How to invest

If you're new to investing, but aren't sure how to go about it, MoneyWeek's 'how to invest' pages are the place for you.

Here, you'll find everything you need to know about investing, from the basics, to tips on strategies, building a portfolio, what to buy and asset allocation. We've got videos and articles for all levels, from beginner to advanced.

If you’re new to investing, read these articles first

Two things to do before you put a penny in the stock market

It’s important to get your house in order before you start buying shares. Here’s how to lay the foundations for successful investing.

What are the main asset classes?

This week, we look at the main asset classes available to UK investors. Most portfolios contain a mix of these in some proportion.

The anatomy of a share

When people talk about investing they are usually talking about buying and holding the shares of companies listed on a stock exchange. But what does this actually mean? What is a share and what do you get if you buy one?

How to achieve your financial goals

If you’re investing for a comfortable retirement, then you’ve got to beat inflation. And there’s really only one way to do that – here’s how.

Who’s who in investing

Stockbrokers, money managers, private bankers, planners, wealth managers, financial advisers… what do they all do and which one do you need?

How to construct a portfolio

How do you go about putting all of your assets together? Matthew Partridge explains the art of portfolio construction.

From ADRs to Z scores – all the financial terms you wish you understood, but were too embarrassed to ask about.
• See all our articles on getting started in investing here

Four simple but effective ideas for building a portfolio

How to set up a regular savings plan

David C Stevenson’s three-part series on how to set up a long-term regular savings plan using five simple investment trusts.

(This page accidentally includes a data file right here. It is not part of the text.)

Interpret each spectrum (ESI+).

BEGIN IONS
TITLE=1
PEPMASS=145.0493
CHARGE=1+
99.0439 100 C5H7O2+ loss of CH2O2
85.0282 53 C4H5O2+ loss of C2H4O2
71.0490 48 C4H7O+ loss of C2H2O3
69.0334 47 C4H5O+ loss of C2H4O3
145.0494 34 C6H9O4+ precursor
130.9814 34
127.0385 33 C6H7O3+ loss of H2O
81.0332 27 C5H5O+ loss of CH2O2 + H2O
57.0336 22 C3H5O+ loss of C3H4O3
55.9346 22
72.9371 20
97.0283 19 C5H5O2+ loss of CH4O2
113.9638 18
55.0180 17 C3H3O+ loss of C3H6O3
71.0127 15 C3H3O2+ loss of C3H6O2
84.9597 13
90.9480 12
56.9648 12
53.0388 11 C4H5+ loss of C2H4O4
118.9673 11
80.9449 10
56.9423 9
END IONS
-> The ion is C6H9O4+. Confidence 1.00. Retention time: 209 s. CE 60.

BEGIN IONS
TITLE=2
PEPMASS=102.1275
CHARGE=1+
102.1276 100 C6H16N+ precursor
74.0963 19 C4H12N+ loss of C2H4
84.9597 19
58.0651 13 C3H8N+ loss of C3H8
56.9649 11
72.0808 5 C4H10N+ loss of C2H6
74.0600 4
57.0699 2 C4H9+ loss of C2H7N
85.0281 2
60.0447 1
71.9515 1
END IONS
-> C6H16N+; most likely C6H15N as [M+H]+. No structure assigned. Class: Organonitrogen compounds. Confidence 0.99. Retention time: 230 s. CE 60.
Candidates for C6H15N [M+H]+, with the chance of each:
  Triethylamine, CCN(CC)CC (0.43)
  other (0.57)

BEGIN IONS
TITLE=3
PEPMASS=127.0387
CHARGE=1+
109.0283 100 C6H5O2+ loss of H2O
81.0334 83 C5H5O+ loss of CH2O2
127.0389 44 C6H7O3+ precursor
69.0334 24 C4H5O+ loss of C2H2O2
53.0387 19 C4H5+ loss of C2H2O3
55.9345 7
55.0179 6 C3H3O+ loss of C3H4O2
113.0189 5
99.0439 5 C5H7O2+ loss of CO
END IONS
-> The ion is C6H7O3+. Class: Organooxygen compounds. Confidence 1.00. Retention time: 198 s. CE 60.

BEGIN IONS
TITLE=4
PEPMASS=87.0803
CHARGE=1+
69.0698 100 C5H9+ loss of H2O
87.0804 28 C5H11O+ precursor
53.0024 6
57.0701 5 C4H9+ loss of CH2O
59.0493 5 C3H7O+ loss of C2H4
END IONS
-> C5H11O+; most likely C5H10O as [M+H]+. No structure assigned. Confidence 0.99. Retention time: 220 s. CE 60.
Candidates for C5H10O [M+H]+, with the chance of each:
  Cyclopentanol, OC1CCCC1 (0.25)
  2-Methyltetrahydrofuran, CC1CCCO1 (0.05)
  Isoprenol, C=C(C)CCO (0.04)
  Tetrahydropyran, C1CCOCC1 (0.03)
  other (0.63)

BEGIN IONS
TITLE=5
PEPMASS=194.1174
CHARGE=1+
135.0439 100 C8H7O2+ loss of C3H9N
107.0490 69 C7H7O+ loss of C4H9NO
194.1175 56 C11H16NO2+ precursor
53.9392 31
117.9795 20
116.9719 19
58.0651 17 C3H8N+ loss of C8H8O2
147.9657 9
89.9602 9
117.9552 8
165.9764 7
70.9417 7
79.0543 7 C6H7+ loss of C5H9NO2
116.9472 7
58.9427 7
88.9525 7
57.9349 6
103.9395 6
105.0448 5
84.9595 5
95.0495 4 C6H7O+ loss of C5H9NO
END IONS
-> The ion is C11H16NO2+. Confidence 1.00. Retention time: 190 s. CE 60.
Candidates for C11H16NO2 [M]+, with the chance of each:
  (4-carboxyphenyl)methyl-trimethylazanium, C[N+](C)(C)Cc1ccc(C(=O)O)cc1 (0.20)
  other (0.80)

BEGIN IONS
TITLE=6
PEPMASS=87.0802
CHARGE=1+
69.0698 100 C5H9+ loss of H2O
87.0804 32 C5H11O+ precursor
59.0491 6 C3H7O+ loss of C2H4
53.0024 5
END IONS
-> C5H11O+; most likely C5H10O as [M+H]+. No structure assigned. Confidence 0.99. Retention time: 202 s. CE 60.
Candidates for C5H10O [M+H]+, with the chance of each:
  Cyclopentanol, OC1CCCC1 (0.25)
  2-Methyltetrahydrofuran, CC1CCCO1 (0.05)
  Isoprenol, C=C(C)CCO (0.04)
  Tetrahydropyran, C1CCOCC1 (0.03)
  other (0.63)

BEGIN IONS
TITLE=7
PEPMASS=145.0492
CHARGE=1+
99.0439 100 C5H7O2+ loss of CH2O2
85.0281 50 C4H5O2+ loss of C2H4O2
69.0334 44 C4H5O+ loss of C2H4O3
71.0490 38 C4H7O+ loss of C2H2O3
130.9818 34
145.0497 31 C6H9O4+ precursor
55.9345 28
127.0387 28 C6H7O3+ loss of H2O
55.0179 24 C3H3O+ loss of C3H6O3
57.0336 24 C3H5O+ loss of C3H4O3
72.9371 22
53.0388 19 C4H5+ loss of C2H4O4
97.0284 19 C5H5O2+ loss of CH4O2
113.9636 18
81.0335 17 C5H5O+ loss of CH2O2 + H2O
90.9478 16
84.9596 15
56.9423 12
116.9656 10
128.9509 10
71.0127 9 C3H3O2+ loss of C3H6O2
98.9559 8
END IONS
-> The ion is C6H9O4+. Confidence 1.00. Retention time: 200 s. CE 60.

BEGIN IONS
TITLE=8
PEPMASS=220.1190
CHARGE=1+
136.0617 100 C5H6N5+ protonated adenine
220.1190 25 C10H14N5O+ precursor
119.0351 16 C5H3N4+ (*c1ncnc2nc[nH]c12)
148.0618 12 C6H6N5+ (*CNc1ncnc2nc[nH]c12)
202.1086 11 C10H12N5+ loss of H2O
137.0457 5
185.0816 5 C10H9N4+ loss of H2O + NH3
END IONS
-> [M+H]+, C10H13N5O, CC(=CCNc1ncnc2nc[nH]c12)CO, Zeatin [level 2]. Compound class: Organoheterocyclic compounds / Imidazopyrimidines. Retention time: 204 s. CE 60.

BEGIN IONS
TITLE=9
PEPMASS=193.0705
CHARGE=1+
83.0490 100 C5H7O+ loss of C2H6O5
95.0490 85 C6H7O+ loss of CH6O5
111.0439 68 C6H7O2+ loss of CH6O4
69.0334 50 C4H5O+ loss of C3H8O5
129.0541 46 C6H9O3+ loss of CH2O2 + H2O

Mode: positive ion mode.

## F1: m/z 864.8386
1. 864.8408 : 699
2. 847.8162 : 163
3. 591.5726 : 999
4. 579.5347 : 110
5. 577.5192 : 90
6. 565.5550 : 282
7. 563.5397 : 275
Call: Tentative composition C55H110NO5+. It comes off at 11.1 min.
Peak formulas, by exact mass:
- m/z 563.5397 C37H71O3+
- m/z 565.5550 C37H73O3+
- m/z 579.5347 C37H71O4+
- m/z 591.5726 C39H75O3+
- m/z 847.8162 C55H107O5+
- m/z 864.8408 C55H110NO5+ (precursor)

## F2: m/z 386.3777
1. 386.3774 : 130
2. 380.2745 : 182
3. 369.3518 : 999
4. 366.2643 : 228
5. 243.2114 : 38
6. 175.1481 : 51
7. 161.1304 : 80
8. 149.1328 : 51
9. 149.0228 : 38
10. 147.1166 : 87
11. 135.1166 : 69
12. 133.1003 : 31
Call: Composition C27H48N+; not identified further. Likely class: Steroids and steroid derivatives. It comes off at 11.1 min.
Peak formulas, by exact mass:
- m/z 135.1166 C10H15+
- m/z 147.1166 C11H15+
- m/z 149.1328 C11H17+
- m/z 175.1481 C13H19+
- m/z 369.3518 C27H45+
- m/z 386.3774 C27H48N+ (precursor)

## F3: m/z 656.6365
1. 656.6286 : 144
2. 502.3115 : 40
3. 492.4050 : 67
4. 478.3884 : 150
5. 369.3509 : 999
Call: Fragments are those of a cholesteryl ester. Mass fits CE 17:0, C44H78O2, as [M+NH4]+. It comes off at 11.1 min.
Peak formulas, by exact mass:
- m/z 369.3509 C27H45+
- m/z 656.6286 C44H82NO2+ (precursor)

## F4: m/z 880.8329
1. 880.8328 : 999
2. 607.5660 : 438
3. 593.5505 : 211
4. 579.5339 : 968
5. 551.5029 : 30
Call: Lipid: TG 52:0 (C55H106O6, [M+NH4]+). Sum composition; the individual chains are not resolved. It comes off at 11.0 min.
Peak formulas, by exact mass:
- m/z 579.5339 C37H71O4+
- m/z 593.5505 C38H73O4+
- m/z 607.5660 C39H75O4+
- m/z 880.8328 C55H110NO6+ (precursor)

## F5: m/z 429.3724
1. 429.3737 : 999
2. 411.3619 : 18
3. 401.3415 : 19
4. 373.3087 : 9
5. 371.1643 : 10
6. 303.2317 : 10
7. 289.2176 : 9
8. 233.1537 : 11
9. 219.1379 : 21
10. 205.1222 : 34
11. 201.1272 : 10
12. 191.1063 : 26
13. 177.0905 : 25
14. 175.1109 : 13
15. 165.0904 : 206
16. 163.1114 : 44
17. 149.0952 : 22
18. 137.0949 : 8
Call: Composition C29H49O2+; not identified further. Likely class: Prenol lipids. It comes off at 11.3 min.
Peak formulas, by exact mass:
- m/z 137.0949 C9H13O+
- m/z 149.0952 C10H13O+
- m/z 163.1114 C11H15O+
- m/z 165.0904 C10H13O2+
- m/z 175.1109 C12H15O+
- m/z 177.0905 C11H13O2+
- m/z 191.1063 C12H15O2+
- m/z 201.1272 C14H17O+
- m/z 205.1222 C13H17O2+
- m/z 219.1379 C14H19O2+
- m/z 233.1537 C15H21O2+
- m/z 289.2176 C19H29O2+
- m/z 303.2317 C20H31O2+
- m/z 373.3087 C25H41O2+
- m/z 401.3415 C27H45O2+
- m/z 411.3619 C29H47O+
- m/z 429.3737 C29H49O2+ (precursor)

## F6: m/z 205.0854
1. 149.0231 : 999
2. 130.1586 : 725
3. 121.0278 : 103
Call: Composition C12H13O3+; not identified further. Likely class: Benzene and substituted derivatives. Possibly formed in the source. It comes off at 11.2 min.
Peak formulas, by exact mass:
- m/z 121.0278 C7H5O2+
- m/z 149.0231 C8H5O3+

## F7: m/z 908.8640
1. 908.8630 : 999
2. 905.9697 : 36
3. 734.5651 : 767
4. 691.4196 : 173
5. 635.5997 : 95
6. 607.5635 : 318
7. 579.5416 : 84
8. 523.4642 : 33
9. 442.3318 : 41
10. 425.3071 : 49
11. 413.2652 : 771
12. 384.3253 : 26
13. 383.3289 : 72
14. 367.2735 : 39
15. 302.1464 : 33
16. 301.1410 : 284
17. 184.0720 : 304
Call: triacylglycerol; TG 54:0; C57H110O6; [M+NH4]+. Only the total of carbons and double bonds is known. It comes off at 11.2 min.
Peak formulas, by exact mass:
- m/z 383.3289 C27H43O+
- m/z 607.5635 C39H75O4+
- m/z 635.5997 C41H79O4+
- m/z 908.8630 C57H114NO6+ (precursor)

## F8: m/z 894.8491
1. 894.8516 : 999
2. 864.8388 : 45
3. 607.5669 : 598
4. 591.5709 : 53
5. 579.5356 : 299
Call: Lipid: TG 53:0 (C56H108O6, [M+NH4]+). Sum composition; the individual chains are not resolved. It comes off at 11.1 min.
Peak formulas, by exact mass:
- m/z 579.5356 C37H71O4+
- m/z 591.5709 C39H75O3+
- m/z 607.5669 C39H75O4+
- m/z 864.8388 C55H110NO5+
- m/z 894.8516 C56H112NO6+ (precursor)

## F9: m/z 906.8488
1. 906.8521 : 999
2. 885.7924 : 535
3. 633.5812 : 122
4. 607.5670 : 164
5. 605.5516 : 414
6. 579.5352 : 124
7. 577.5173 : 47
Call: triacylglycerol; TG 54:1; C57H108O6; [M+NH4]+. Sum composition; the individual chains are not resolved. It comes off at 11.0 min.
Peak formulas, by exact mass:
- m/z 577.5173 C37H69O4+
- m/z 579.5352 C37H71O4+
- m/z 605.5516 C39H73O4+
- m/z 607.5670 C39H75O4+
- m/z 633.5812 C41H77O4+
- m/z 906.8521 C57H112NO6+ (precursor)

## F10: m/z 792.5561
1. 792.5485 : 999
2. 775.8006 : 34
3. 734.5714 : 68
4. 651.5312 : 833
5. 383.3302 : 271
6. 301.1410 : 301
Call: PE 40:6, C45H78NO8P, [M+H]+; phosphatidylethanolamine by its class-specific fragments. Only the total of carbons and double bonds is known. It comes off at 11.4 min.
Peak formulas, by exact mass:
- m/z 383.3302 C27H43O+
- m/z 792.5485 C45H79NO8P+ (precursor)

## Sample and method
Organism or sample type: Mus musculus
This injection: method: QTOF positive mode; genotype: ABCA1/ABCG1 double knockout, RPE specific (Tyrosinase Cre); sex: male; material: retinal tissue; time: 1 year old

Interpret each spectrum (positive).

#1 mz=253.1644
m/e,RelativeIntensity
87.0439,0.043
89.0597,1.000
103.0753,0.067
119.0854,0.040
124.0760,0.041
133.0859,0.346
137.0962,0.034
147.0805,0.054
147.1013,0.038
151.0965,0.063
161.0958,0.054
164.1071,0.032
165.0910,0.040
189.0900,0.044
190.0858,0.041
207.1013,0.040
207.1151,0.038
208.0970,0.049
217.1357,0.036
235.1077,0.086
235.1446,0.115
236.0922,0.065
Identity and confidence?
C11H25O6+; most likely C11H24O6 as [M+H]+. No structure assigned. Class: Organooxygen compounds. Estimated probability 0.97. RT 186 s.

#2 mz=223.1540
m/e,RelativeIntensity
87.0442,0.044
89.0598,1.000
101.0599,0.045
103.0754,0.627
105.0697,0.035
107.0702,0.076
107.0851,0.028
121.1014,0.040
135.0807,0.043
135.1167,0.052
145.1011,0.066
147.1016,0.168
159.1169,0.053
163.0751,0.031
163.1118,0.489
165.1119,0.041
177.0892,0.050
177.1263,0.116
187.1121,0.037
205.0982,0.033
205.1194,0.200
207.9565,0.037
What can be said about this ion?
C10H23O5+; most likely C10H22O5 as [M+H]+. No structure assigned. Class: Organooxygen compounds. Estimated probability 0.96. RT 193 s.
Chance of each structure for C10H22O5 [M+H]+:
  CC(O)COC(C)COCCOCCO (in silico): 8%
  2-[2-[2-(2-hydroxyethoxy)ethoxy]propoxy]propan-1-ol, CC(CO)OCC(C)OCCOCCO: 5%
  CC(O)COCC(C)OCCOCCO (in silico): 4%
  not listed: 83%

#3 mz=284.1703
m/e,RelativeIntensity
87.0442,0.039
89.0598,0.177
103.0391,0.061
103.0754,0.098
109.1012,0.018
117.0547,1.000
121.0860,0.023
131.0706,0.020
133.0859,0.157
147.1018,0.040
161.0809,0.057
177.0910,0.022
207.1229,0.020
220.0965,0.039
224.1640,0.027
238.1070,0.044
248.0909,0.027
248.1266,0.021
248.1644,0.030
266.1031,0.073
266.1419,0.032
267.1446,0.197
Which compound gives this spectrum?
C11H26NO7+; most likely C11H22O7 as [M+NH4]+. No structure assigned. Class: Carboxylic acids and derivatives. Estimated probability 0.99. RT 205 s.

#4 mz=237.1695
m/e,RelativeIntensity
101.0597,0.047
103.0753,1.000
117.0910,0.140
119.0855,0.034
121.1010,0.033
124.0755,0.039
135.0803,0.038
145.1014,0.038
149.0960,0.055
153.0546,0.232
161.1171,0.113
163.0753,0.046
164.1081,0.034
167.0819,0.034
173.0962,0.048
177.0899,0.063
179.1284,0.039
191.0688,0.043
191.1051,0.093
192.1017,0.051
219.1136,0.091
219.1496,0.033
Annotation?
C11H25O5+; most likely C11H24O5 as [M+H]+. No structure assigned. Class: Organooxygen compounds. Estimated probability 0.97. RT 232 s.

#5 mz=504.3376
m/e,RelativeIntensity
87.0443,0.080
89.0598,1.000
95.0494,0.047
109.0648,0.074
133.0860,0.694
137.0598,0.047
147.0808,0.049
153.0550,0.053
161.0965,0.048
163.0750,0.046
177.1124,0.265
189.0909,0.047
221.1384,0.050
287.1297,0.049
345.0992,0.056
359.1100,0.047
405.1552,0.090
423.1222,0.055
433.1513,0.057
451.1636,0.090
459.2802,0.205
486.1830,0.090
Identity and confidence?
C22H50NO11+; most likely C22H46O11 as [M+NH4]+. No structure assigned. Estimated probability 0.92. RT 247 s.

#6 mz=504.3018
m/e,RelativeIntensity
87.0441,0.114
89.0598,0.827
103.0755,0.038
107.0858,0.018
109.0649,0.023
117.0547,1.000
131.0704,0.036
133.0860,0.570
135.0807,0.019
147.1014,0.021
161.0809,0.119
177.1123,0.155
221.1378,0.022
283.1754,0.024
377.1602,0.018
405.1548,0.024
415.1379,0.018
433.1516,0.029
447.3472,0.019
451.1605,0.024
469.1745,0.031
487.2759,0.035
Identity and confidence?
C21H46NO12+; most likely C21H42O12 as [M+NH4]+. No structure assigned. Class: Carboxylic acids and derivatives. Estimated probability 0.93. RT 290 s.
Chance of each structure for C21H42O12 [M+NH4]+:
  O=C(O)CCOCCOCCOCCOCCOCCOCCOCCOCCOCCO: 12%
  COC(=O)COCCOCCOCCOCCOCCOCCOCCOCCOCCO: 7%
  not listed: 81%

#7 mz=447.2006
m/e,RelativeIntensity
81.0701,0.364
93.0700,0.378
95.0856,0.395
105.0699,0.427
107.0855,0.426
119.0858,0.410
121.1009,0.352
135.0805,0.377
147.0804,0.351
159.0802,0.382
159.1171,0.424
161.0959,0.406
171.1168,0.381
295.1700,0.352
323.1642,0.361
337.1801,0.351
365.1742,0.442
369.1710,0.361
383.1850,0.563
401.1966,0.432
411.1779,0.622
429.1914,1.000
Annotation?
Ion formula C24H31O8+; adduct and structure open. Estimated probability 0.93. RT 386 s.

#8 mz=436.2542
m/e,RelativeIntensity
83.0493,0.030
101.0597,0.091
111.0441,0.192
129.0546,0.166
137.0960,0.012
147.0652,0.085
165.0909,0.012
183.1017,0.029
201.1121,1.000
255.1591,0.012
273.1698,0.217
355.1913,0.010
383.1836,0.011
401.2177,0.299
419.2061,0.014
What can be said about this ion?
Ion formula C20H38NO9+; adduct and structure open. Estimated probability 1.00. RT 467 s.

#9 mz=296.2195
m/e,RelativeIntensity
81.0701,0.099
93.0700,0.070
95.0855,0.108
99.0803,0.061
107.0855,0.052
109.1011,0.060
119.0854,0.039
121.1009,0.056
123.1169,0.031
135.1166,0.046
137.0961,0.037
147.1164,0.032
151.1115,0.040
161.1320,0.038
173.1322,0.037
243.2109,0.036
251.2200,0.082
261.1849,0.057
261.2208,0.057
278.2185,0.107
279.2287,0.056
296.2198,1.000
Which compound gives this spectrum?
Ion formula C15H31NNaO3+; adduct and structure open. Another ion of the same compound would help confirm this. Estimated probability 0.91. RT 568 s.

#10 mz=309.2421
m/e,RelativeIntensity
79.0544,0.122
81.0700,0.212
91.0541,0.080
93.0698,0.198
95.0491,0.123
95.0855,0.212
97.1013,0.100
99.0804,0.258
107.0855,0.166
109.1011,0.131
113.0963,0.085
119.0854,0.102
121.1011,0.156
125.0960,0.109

The six ETFs I'd pick if I was building a portfolio from scratch

David C Stevenson explains how to put together a simple, no-nonsense portfolio of ETFs from scratch.

The Kids’ Portfolio: Four top funds to buy for your children

Having 40 years to invest can free you up to take risks in the big themes of the next few decades, says David C Stevenson. Here, he picks four of the best funds to buy for the long term.

The MoneyWeek portfolio of investment trusts

A simple, easy to manage portfolio of our favourite investment trusts, selected by Merryn Somerset Webb, offering defensiveness, stability, exposure to growth, and some income.

Ed Bowsher runs through the nuts and bolts of opening a stocks and shares Isa, and gives you some investment ideas to consider.
Passive investing is one of the cheapest and easiest ways to invest. Ed Bowsher explains how it works, and what to watch out for.
It's easy to become confused about bonds. In this video, Ed Bowsher offers a simple explanation of the main types of bond.
• Watch all our video tutorials here
When it comes to buying shares and funds to put in your Isa or pension, there are several investment platforms or online brokers to choose from, all offering different fee structures to suit varying individual investing habits.

All articles on how to invest

It makes sense to buy duds

Abandoning a fund due to its past history can be a costly mistake. John Stepek explains.

Don’t let other investors’ stupidity lull you into a false sense of confidence

Most people consider themselves to be smarter than the average investor. But that’s a dangerous way to think, says John Stepek.

Time to short Facebook

With signs that Facebook may be near saturation point, Matthew Partridge proposes shorting it. Plus, he updates on his trades to date.

Income ideas for a low-rate world

The past decade of record-low interest rates has had a huge effect on anybody wanting to earn a decent income from their capital. But it can still be done, if you’re willing to accept some risk.

When performance strength is a worry

Never mind poor performance, John Stepek explains why a strong track record of beating expectations can also be a worry for stock pickers.

How to confront the most toxic emotion in investment

It’s easy to beat yourself up about missed investment opportunities that made fortunes for those who bought in early. But it does nobody any good, says Dominic Frisby.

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